Symptoms & Signs
The symptoms of drug-induced hypertension are the same as those of primary hypertension, and may include:
- Chest pain
- Excessive perspiration
- Muscle tremors
- Nausea and vomiting
- Pale skin or redness
- Vision changes
Note: Hypertension usually has no symptoms.
Diagnosis & Tests
The health care provider will ask you questions about your use of drugs known to affect blood pressure measurement.
Repeated blood pressure measurements can confirm the diagnosis. Blood pressure that is consistently high is considered hypertension.
Two factors determine blood pressure measurements. Systolic blood pressure is the “top” number. It measures the pressure in the blood vessels when the heart beats. Diastolic blood pressure is the “bottom” number. It is the pressure in blood vessels when the heart is at rest.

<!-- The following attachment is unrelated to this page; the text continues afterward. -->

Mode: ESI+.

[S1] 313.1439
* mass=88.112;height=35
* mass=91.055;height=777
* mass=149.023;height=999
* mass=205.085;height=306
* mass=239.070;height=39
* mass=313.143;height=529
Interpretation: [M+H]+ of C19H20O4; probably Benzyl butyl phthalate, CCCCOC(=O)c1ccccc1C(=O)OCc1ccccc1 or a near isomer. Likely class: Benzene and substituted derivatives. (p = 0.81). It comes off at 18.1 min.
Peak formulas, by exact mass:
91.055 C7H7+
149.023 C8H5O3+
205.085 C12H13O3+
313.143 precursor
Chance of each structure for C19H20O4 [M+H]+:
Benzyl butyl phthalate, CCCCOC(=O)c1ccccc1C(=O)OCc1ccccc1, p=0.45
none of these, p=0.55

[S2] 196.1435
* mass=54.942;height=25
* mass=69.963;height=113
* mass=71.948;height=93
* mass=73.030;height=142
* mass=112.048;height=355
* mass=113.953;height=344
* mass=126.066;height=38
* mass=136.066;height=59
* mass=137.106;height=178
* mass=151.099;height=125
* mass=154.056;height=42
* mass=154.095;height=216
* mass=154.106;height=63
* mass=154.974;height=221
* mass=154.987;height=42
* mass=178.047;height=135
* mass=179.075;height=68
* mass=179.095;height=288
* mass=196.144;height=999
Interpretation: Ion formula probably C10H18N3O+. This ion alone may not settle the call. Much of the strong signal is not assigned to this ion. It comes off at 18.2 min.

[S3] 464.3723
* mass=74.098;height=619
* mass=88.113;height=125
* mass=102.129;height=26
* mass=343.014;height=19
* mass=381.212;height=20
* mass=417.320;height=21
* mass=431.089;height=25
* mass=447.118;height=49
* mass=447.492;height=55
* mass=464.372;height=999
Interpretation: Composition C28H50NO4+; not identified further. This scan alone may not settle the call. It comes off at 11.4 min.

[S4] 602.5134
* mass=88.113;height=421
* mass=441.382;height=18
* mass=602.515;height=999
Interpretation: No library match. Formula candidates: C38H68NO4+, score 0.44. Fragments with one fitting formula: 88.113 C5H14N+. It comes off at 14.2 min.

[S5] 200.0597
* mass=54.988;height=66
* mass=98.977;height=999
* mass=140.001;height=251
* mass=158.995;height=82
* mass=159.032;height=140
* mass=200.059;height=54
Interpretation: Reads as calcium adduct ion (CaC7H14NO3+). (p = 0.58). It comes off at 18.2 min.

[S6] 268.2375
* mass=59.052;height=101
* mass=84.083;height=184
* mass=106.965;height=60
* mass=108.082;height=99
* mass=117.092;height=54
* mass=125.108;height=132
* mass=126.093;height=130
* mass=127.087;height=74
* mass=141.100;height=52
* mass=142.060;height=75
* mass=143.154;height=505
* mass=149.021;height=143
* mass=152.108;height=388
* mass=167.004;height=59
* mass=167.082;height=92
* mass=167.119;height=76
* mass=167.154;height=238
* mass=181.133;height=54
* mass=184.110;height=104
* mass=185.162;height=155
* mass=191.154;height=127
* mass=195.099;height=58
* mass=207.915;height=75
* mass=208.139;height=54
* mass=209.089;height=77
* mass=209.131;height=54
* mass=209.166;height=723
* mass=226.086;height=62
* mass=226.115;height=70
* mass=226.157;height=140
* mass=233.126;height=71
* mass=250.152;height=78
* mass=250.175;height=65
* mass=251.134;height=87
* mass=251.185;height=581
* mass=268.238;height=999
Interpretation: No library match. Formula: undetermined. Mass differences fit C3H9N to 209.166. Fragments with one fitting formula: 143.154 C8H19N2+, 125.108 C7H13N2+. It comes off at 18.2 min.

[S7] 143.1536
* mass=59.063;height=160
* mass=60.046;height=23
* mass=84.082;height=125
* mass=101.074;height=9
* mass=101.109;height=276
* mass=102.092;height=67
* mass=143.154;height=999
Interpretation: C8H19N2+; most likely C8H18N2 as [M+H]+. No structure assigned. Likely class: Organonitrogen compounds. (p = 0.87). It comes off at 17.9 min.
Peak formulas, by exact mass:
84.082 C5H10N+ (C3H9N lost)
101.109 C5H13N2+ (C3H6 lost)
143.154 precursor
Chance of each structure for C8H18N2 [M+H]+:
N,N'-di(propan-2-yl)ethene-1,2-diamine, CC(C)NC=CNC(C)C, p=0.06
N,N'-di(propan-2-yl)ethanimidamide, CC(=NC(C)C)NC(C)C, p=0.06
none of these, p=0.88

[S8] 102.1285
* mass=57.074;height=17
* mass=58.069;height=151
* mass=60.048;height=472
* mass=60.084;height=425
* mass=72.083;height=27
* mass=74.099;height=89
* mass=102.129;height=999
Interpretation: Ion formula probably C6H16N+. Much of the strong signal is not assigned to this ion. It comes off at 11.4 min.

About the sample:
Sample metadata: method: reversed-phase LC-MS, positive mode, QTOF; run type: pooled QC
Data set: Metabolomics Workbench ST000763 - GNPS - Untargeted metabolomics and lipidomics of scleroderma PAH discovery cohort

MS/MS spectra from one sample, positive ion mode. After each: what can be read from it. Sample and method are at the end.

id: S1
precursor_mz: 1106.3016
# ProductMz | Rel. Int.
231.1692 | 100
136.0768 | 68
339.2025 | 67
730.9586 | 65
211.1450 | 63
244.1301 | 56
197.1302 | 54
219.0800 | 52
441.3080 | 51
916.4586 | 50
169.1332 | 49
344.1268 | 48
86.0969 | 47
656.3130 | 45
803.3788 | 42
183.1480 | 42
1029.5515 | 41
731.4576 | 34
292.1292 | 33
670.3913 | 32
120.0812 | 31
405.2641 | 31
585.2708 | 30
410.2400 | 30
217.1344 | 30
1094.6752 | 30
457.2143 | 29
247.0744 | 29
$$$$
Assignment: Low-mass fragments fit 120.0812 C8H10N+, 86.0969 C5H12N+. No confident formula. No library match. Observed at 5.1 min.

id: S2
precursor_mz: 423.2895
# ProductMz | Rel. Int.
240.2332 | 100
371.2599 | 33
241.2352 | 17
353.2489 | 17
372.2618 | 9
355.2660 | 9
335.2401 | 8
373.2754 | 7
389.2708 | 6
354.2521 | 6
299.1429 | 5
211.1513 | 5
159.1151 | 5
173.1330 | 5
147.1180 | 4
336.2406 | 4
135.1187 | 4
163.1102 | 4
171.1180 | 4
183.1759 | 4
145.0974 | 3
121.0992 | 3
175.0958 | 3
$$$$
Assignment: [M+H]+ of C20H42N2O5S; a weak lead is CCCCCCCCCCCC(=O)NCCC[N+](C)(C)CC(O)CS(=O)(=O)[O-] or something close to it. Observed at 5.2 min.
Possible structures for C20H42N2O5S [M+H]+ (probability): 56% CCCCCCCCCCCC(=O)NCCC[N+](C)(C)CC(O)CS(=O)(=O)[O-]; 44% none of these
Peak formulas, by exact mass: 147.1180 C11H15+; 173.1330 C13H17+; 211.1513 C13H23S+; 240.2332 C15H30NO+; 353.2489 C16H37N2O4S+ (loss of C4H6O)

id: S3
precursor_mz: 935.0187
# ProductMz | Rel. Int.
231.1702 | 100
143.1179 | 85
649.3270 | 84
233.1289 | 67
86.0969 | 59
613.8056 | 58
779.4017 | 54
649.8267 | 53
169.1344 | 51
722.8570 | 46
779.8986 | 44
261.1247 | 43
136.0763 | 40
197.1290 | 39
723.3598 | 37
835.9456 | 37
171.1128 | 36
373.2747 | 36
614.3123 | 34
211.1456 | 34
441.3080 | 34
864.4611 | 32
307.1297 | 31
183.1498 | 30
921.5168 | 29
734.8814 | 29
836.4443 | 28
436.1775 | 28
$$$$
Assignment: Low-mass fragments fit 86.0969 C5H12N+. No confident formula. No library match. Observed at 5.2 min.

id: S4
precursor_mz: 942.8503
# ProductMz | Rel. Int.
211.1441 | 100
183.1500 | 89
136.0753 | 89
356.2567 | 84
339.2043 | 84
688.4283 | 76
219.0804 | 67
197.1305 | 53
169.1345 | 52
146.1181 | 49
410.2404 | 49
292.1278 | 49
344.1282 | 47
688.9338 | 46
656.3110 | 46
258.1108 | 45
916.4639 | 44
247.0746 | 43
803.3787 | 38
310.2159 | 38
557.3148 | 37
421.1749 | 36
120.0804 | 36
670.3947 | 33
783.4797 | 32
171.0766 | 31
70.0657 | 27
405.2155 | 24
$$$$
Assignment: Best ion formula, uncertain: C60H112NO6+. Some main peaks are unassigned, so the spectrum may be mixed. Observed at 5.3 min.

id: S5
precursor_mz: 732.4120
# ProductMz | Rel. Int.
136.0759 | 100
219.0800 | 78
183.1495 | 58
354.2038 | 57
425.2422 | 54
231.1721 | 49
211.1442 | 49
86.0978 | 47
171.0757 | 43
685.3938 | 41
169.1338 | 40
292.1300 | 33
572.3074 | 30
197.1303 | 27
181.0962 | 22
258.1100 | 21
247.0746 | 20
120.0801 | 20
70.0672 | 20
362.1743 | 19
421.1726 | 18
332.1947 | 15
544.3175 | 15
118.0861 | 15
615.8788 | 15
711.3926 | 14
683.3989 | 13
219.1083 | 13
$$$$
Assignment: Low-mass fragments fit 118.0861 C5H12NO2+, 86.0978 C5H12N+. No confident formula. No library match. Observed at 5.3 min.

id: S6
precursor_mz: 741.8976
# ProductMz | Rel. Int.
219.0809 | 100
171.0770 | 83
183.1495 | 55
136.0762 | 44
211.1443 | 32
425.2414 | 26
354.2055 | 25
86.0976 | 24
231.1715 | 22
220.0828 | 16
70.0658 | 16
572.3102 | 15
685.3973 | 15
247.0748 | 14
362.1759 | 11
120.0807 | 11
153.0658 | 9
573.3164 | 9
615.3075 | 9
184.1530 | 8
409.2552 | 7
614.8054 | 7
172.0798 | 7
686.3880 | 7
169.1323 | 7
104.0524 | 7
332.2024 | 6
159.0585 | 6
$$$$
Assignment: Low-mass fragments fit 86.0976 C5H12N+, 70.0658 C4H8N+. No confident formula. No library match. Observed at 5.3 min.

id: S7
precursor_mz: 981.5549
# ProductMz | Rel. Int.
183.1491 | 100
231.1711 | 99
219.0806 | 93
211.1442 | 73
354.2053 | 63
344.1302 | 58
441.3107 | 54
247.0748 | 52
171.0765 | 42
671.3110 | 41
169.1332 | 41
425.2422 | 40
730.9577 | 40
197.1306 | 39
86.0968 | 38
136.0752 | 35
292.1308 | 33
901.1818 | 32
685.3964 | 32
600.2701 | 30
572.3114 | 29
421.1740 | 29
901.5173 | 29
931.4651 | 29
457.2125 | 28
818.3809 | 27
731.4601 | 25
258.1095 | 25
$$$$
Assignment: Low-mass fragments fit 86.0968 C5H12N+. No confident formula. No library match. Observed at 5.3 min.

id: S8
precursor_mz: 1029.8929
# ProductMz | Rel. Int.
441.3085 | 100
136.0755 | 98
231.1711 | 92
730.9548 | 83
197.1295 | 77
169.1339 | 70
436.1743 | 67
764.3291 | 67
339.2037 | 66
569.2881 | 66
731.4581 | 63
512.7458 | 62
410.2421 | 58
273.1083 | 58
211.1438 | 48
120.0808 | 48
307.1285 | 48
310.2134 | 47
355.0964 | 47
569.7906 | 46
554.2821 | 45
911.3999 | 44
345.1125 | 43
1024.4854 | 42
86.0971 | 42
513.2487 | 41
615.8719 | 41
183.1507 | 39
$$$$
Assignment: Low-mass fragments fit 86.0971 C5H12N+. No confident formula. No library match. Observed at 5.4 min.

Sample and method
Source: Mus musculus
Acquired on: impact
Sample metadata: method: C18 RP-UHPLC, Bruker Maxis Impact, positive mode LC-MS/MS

Normal blood pressure is defined as a systolic pressure of less than 120 mmHg, and a diastolic pressure of less than 80 mmHg. A consistent rate of more than 140 mmHg systolic and more than 90 mmHg diastolic is considered high blood pressure.
Blood tests may be done to determine the levels of medications that may be causing the high blood pressure.
Review Date : 5/15/2008
Reviewed By : Alan Berger, MD, Assistant Professor, Divisions of Cardiology and Epidemiology, University of Minnesota, Minneapolis, MN. Review provided by VeriMed Healthcare Network. Also reviewed by David Zieve, MD, MHA, Medical Director, A.D.A.M., Inc.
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